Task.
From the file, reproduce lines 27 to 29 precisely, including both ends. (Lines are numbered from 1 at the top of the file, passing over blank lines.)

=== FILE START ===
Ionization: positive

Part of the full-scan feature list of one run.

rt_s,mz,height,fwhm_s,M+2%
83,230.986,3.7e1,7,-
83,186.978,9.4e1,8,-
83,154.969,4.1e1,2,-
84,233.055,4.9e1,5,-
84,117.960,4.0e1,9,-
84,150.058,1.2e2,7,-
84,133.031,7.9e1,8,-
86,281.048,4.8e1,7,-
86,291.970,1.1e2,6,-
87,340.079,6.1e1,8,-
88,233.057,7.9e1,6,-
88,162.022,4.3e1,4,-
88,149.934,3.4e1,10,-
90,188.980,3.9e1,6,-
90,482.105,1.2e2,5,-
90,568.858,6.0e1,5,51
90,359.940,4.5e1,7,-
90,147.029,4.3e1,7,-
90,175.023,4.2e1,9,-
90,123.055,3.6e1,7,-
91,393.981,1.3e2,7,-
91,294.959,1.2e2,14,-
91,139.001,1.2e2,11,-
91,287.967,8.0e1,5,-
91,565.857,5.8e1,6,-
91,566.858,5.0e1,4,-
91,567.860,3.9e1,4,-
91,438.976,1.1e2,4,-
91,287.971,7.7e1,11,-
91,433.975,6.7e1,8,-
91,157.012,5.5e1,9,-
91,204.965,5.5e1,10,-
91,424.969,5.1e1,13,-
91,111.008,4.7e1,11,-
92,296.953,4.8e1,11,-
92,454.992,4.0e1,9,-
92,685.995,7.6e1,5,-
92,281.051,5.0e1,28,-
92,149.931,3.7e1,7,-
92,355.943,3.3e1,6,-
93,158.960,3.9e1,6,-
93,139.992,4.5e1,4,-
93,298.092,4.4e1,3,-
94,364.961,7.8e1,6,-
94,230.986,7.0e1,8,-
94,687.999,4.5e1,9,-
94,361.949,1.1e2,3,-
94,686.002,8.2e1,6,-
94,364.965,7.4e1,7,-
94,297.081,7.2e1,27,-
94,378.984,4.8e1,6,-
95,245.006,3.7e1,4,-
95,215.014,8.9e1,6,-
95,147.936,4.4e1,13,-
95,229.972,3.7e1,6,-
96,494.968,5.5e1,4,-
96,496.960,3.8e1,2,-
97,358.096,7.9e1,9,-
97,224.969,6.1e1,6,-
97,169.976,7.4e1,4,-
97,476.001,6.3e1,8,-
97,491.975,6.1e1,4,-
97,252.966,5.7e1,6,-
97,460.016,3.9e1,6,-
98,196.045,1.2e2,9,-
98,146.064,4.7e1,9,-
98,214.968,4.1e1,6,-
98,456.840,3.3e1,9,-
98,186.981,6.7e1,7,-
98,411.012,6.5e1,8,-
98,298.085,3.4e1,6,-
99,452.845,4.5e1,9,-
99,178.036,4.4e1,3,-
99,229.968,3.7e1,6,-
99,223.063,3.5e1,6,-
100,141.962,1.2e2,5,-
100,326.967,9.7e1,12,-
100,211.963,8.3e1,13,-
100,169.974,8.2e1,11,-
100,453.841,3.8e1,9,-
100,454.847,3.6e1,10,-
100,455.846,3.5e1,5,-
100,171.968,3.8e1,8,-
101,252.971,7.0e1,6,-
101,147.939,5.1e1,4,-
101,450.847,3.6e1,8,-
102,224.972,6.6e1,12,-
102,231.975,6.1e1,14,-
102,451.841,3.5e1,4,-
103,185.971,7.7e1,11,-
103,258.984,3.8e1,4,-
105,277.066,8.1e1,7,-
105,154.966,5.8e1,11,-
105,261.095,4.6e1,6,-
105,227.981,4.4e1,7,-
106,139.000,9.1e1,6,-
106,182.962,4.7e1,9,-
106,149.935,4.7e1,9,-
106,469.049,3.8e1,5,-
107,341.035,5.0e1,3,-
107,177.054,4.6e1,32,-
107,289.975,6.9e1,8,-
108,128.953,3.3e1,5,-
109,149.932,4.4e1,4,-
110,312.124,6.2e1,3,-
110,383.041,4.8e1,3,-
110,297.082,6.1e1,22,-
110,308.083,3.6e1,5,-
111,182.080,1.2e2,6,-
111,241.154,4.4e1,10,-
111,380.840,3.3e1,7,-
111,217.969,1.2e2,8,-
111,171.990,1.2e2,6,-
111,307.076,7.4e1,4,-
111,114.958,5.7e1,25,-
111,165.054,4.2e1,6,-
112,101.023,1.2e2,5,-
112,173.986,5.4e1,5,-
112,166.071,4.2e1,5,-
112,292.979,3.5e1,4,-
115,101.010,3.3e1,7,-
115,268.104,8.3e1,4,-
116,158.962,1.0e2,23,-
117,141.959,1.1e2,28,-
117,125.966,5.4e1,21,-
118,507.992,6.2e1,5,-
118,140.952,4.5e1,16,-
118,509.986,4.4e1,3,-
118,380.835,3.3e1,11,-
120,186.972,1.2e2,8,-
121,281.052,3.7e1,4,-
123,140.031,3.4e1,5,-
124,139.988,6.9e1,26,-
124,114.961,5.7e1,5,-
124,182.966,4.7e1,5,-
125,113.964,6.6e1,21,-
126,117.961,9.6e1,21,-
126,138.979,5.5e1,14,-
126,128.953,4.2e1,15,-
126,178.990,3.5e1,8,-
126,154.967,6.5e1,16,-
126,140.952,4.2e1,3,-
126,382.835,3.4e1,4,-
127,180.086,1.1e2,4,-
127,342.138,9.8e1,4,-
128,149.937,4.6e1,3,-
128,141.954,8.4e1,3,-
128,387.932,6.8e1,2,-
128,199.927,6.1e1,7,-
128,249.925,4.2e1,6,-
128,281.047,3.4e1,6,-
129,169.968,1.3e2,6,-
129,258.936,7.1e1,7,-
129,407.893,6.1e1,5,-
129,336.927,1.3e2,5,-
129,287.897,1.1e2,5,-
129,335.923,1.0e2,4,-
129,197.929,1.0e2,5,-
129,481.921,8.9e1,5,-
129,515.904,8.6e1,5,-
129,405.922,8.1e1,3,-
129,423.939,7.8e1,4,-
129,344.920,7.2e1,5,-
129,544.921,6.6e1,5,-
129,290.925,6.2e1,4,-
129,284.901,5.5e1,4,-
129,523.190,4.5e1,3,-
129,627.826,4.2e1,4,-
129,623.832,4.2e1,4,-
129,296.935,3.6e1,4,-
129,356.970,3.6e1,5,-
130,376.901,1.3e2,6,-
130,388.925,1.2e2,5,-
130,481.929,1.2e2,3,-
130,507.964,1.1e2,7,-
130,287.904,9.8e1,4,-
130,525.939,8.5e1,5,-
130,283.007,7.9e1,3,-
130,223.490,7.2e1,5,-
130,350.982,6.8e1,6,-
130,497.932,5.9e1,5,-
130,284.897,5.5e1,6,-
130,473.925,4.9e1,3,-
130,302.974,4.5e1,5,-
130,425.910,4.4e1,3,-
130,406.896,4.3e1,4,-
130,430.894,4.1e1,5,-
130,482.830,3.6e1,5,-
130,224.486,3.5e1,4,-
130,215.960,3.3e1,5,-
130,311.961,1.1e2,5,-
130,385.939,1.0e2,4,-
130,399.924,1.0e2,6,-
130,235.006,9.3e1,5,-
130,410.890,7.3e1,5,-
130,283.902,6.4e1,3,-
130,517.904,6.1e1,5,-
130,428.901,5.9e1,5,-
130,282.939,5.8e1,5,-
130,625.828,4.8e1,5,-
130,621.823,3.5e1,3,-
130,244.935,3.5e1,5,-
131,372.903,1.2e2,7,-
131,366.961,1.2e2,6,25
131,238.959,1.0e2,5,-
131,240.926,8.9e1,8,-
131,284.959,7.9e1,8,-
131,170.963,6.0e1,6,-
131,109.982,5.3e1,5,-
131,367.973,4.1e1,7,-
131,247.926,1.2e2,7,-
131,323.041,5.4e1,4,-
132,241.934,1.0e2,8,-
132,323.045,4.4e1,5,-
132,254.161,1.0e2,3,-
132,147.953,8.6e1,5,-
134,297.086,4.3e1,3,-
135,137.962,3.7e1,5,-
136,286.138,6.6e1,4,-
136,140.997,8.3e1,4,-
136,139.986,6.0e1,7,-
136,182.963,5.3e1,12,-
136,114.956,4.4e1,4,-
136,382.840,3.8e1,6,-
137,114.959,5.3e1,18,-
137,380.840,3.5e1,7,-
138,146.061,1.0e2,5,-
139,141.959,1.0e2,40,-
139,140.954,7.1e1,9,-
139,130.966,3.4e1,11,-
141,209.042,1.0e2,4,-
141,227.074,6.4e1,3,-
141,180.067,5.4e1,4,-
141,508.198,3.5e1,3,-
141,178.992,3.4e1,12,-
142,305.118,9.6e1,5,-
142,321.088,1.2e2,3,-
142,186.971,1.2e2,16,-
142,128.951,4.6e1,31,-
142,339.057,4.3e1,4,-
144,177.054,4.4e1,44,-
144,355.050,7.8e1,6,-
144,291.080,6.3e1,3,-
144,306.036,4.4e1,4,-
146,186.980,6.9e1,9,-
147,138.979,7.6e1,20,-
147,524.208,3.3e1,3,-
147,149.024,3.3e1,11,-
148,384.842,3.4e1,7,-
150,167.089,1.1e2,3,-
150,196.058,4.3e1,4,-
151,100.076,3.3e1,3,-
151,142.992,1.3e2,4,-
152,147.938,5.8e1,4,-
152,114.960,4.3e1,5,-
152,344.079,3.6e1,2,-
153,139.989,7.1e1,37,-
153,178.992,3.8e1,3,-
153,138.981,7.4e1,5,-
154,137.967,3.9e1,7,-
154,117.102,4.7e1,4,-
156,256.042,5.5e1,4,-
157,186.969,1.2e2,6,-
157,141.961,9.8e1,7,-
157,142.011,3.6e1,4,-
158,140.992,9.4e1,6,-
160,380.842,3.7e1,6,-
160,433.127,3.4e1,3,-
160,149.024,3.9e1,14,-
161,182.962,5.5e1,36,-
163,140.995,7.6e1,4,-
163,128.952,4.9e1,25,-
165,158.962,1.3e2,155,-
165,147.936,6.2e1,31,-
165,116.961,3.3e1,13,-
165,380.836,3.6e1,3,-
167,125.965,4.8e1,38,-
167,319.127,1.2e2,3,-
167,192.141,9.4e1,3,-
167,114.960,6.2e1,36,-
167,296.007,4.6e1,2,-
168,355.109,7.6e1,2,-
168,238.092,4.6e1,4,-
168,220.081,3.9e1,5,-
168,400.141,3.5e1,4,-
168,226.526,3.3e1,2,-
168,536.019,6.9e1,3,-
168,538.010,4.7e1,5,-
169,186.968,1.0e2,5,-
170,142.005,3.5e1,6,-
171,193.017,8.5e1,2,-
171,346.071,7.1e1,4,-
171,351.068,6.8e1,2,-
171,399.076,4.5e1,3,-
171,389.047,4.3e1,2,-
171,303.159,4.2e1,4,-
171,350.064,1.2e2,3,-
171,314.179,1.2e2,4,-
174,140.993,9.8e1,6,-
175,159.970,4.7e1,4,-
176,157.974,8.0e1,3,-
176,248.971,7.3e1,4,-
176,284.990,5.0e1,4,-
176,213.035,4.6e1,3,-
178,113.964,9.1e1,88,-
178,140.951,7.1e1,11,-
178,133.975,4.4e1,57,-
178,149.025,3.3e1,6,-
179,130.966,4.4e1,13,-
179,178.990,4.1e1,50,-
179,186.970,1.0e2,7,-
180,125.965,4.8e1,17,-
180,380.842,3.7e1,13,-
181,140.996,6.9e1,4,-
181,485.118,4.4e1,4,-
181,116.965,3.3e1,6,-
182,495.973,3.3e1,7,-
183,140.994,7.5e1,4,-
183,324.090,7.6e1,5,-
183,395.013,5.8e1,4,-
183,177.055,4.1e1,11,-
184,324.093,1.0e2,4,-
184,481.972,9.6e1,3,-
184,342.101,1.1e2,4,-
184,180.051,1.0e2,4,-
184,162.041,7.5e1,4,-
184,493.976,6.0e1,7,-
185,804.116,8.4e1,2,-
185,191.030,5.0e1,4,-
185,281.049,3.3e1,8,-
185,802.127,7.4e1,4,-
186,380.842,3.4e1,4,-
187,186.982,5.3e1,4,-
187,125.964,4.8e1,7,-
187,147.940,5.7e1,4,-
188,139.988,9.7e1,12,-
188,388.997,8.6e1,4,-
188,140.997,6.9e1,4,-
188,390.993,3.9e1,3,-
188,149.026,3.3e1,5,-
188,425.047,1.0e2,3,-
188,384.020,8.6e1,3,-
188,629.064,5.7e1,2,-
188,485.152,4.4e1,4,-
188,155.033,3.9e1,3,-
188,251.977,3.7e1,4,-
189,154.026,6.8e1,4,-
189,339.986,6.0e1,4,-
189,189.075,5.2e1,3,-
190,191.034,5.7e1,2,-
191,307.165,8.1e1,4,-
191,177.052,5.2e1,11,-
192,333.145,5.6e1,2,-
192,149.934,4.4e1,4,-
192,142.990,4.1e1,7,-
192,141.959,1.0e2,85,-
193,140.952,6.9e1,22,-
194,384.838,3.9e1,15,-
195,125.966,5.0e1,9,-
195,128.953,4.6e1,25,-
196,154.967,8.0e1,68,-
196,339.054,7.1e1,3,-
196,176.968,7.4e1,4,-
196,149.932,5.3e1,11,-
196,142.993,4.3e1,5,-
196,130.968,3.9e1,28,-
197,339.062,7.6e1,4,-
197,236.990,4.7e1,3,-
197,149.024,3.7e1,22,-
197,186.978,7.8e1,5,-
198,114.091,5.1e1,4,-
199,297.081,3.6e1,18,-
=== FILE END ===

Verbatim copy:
91,287.967,8.0e1,5,-
91,565.857,5.8e1,6,-
91,566.858,5.0e1,4,-